From Tamarack Lake, hike down the trail about 3 minutes to the first switchback. Cut off trail toward the Sabre, cross the creek easily and up a slide path to the obvious slabs that drain the east side of the ridge. These slabs can be wet and may force you into the brush, but when they are fairly dry it is a 3rd class slab approach toward the ridge. when the terrain begins to steepen, it is probably best to stay along the left side of the drainage on class 4-5 for around 6-700 feet before cutting back left towards the ridge. Try to get to the ridge as early as you easily can to enjoy the featured and aesthetic climbing on the crest. When the ridge steepens, cut left on exposed and unprotectable 5.6 knobs to regain the ridge. From there, follow the ridge a couple more pitches to the next headwall with is climbed at 5.7 via the large left facing corner. Beyond that is an unforgettable quarter-mile of knife edge ridge on solid rock. You stay virtually right on the crest the entire way (3rd class to 5.6) which climbs steadily with only a few short, exciting but never irritating, down sections. As if that weren’t enough, the route finishes on a nice summit on the Kings-Kaweah Divide (peak 11,775) with spectacular views of Deadman and Cloud Canyons to the north, the Kaweahs to the Southeast, Mt. Stewart, and the north facing terrain of Valhalla to the south. Another 15 minutes of classic 3rd class ridge takes you to an obvious col that leads to a class 2-3 gully that opens to an incredible hanging valley on the west side of the Sabre and a scenic hike with a mountain spring, wildflower meadows, and sparkling virgin granite walls as your companions on your way to the valley floor.
Sabre Ridge is pretty straightforward for routefinding after the first few pitches, but after that the climb is exposed and committing. retreat once past the crux is certainly not impossible, but it would be a real pain and you would lose a lot of gear for sure. It is important to realize that the approach slabs can go from an accommodating uphill sidewalk to a raging waterfall very quickly in the event of a rainstorm. We watched it happen from camp a few times and in one heavy storm surge the wall of water came down within 5 minutes of the start of precipitation. This means that retreat due to rain may actually be more easily accomplished later in the climb than in the early stages. With some of our more capable guests our times have been between 5:15 and 6:30, camp to camp.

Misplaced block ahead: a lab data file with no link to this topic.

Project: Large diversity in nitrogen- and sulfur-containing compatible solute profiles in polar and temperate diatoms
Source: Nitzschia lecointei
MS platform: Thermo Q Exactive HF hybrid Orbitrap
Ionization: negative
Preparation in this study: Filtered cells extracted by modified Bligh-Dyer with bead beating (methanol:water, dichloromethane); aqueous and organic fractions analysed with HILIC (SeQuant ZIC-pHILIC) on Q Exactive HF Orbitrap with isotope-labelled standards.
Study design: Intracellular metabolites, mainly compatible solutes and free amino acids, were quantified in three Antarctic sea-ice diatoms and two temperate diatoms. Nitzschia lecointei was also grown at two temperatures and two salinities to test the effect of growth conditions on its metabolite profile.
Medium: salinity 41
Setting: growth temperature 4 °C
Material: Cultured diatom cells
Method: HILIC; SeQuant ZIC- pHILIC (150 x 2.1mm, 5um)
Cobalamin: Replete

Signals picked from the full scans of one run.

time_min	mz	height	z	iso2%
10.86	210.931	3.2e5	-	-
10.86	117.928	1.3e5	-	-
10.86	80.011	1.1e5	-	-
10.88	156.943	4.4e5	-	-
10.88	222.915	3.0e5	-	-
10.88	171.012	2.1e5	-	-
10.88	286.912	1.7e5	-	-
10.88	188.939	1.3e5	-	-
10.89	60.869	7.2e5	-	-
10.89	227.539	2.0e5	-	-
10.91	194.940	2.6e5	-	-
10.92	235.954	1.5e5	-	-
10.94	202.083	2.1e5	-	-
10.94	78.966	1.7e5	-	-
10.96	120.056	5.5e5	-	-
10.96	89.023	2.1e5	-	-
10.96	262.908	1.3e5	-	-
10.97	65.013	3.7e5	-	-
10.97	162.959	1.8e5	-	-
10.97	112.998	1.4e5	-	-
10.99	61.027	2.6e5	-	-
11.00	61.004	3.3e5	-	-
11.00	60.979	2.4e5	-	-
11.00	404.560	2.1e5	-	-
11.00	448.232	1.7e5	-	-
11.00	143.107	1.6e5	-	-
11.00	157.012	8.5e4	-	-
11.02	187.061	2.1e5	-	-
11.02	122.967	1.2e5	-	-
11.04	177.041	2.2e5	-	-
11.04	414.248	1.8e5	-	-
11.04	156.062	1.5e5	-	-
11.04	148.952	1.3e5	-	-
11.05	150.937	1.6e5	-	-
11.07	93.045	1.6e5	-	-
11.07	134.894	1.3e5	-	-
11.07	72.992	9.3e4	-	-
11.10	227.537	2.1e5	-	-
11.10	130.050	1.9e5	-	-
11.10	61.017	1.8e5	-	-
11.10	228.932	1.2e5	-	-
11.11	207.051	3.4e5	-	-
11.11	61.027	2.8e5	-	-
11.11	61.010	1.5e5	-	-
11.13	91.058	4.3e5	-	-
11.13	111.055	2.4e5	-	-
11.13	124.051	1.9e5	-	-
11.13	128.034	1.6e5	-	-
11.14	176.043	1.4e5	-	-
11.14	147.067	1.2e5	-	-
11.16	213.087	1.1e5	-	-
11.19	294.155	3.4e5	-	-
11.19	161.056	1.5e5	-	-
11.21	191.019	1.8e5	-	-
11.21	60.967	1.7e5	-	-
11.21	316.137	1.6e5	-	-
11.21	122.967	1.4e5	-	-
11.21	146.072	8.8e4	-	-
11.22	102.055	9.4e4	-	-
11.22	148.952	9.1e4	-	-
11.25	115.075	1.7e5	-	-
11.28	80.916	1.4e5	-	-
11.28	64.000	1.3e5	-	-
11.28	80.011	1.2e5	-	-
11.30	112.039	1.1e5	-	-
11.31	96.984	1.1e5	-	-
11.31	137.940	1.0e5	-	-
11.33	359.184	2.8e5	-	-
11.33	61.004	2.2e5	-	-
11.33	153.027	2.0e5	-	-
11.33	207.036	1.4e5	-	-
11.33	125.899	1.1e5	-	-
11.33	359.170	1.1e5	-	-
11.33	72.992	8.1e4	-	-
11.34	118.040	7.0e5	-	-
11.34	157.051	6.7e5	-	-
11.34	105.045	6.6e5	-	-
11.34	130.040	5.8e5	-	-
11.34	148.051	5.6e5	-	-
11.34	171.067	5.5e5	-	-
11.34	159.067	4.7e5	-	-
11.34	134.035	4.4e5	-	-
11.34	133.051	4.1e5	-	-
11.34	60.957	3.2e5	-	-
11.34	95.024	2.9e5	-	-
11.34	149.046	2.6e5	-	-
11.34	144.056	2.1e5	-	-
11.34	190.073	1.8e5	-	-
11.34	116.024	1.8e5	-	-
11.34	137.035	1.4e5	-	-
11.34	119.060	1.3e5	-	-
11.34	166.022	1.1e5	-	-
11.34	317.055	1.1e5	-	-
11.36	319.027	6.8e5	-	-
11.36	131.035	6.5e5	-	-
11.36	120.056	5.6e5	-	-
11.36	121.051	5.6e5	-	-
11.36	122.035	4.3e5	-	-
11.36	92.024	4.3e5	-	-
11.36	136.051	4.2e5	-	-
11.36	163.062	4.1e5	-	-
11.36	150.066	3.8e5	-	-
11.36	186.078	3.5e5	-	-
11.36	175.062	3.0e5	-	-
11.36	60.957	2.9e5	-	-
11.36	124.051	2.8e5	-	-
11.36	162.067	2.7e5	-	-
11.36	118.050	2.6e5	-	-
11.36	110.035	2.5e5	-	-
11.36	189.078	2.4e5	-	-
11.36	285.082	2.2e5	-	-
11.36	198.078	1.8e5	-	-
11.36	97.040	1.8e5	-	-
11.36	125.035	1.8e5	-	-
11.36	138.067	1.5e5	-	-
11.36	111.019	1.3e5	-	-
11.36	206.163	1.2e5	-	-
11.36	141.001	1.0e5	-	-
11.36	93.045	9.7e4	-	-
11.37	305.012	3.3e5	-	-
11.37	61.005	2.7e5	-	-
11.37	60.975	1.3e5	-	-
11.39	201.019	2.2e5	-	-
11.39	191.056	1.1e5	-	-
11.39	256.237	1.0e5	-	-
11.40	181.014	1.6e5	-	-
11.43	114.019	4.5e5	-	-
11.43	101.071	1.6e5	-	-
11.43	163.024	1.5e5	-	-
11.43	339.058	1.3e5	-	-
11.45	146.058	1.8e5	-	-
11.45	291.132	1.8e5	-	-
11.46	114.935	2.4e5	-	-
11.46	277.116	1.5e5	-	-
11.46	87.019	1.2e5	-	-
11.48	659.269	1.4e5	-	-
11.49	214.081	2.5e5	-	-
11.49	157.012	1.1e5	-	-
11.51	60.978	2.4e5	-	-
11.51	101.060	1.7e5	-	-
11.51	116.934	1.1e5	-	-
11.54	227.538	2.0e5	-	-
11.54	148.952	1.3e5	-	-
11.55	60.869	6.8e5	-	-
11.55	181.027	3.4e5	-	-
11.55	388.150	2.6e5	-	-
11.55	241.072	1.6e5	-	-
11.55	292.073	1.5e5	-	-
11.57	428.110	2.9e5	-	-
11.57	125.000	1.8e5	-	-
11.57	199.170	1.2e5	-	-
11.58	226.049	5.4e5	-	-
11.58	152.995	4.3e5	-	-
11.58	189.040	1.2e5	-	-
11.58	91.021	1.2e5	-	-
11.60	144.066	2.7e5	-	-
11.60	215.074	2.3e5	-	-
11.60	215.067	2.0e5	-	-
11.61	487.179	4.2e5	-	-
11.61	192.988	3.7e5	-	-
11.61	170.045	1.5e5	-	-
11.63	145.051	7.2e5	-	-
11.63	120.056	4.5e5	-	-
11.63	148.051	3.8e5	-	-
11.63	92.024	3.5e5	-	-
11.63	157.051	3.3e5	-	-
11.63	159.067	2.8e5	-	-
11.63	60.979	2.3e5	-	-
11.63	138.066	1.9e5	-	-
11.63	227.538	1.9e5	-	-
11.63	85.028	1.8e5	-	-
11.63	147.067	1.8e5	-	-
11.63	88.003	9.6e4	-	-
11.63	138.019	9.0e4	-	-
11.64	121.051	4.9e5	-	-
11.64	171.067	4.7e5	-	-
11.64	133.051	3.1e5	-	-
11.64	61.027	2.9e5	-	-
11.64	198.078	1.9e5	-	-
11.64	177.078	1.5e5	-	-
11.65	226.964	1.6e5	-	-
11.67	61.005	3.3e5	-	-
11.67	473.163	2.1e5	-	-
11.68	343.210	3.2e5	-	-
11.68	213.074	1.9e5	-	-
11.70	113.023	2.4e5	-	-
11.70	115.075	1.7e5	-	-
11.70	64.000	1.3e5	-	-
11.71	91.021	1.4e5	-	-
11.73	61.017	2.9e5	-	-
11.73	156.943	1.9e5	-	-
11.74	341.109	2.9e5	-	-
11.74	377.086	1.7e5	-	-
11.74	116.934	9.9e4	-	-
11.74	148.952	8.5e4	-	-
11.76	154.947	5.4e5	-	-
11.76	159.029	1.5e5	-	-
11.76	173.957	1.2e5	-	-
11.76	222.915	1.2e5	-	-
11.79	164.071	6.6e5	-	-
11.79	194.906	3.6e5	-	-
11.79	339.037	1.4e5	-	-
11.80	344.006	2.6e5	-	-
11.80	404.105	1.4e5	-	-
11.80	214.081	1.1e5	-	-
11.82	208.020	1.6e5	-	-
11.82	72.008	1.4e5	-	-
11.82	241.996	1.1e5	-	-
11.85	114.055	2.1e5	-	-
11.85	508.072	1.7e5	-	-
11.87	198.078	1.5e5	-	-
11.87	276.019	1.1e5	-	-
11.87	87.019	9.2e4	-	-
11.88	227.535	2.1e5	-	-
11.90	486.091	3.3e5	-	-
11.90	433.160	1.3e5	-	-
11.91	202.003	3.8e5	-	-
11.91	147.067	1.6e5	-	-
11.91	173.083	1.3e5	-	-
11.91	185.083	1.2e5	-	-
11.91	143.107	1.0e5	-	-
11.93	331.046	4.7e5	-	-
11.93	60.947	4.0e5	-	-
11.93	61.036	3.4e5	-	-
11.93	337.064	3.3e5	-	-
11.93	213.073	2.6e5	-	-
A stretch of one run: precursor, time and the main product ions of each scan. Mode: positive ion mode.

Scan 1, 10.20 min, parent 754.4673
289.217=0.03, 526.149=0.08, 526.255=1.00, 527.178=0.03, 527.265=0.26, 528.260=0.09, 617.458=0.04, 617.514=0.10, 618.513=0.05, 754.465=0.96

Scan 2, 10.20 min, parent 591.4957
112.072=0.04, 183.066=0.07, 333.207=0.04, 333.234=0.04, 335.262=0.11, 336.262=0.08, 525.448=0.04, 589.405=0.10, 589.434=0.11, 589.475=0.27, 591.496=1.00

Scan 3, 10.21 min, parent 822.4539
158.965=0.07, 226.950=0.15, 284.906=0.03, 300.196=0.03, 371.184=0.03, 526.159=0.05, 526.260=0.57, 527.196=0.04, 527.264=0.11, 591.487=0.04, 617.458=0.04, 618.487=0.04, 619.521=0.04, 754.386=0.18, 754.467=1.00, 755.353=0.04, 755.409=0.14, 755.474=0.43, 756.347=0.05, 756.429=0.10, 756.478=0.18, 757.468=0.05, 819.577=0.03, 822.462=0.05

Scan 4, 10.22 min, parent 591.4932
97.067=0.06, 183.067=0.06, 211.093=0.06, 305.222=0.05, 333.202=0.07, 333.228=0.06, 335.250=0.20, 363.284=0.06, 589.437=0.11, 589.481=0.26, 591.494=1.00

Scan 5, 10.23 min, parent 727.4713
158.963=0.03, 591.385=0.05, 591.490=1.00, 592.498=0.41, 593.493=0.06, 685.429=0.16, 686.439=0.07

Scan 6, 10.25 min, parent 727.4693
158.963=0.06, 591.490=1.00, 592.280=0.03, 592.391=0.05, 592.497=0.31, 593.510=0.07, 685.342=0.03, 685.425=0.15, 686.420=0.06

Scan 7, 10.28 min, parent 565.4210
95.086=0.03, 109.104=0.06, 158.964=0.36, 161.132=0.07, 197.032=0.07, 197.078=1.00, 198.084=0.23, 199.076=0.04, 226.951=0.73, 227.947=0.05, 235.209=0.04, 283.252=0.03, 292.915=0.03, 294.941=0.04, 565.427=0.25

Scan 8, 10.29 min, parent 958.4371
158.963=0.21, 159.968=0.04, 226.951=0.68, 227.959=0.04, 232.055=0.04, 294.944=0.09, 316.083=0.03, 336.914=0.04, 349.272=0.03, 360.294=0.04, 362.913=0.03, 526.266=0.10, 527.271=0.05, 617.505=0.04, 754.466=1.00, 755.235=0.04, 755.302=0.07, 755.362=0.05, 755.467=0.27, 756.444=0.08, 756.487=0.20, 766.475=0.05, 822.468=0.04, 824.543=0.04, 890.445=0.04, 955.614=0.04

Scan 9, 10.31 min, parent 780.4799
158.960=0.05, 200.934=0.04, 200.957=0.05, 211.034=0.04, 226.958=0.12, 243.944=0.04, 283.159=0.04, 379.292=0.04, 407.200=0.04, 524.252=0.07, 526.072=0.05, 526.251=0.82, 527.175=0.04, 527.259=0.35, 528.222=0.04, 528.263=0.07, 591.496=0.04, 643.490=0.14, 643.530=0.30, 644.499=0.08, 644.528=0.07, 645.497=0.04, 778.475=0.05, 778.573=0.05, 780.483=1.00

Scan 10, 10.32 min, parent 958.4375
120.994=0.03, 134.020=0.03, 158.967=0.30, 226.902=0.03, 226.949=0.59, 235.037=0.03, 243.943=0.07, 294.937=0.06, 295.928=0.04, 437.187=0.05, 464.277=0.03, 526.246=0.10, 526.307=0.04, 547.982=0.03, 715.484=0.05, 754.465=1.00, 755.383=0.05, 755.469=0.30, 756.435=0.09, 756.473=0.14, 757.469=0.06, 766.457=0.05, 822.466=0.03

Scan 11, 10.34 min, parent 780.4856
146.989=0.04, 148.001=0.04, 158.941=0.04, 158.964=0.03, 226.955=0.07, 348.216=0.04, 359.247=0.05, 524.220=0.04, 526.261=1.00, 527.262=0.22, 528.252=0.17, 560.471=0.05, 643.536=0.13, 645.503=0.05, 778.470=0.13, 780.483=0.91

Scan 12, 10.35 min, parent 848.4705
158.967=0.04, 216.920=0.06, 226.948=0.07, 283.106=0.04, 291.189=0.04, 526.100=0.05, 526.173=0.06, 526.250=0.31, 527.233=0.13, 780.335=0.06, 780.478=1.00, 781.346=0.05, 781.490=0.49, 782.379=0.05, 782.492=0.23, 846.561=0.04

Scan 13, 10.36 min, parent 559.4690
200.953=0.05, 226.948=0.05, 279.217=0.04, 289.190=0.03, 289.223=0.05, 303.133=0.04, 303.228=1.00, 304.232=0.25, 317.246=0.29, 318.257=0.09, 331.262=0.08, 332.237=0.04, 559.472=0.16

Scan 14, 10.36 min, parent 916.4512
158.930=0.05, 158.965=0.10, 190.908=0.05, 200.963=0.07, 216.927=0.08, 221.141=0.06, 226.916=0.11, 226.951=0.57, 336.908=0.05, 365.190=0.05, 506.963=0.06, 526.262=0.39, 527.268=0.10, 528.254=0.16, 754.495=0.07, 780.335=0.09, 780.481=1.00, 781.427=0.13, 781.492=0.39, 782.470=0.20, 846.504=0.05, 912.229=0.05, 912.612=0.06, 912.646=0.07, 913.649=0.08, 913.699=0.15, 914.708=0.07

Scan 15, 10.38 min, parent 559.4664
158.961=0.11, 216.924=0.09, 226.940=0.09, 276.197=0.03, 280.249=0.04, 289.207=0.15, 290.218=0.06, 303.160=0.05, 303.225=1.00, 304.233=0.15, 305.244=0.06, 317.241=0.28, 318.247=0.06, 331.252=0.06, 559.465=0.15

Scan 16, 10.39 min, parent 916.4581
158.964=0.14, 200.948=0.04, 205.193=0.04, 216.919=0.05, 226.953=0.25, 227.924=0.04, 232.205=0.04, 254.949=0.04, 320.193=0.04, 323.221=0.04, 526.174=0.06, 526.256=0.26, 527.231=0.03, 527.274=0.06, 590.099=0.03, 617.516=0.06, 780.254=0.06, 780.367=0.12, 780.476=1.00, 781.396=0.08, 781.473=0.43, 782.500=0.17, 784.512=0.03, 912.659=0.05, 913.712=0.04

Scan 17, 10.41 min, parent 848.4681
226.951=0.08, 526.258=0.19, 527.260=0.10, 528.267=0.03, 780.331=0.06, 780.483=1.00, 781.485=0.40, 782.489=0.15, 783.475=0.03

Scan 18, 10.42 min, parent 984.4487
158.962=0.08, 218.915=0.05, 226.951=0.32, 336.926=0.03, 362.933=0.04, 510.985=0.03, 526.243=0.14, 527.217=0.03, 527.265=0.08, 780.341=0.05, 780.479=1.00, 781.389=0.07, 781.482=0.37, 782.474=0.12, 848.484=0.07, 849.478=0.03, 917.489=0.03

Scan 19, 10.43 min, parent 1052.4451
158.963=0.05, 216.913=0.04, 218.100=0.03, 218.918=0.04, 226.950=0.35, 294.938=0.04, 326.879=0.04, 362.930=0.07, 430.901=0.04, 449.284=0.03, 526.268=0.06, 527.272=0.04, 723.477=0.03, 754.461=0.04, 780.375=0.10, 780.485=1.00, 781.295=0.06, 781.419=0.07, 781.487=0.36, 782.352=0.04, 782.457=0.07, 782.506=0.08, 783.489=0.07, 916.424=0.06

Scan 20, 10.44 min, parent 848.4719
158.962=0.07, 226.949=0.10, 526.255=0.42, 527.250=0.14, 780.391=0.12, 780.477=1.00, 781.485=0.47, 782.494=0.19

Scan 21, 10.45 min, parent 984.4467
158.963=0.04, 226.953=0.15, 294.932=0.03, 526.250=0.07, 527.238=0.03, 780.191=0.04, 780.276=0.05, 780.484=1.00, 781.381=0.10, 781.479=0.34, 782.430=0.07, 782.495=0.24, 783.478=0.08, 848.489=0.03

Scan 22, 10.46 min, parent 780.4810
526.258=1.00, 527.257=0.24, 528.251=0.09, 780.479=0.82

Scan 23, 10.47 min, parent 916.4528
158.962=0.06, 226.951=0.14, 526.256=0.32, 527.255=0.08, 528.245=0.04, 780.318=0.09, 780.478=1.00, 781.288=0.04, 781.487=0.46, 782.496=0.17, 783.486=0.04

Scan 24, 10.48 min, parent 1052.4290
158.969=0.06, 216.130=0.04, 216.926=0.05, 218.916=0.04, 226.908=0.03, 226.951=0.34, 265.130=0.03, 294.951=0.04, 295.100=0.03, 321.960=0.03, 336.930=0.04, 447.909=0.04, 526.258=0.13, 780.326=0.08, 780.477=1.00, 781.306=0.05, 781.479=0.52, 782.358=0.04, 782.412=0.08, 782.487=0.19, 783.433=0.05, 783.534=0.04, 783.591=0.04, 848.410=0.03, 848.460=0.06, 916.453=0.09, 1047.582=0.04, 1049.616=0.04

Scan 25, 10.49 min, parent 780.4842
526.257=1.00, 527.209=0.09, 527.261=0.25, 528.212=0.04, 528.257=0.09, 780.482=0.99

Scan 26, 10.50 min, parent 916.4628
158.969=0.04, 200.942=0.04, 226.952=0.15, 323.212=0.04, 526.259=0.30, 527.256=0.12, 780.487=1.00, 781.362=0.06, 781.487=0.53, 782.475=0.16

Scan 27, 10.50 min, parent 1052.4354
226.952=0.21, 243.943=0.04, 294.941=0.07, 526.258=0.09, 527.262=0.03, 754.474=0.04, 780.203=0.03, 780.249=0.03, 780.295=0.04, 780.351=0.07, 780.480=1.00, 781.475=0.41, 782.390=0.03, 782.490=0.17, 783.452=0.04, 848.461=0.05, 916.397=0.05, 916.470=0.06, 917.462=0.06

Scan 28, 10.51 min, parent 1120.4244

The Prism, South Face (III, 5.10)
Peter Croft, Howie Schwartz, Betsy Grant, Ney Grant – July 2014
Brandon Thau and his group climbed 3 different routes on the South Face of the Prism in 2009 & 10. The Right Facet line was repeated by our Eastern Sierra friends in 2013. They reported seeing a piton on the route and suggested they thought that it had been climbed earlier than 2009. They reported lower quality for the rock and climbing on this route, and it looks like some of the least solid on the face. We figured that, like in other places, the rock that gets more water flow tends to be the most featured and compact. For this reason, and because the line looked incredibly appealing, Peter Croft and I guided SMG guests Betsy and Ney Grant this year into the lesser known central part of the face for an adventure. Peter, like the master of stone that he is, sniffed out a great line like a truffle hound. We were immensely satisfied with the quality and the ease of the climbing day. Only two of the pitches were runout at all, and one of those was severely so, but the immaculate and featured nature of the stone combined with moderate technical level of difficulty made the runouts feel reasonable. [For the record, none of us care if anyone feels like putting in a couple of bolts on this climb. No need to ask first, but please tell us if you did just so we know for the future.] The crux of the route is an obviously steeper orange block on the right side of the upper face. This rock was slightly more crumbly in places, but cleaned up quickly and was well protected. Very cool short crux section of liebacks and underclings to golden knobs on an airy perch. Fun.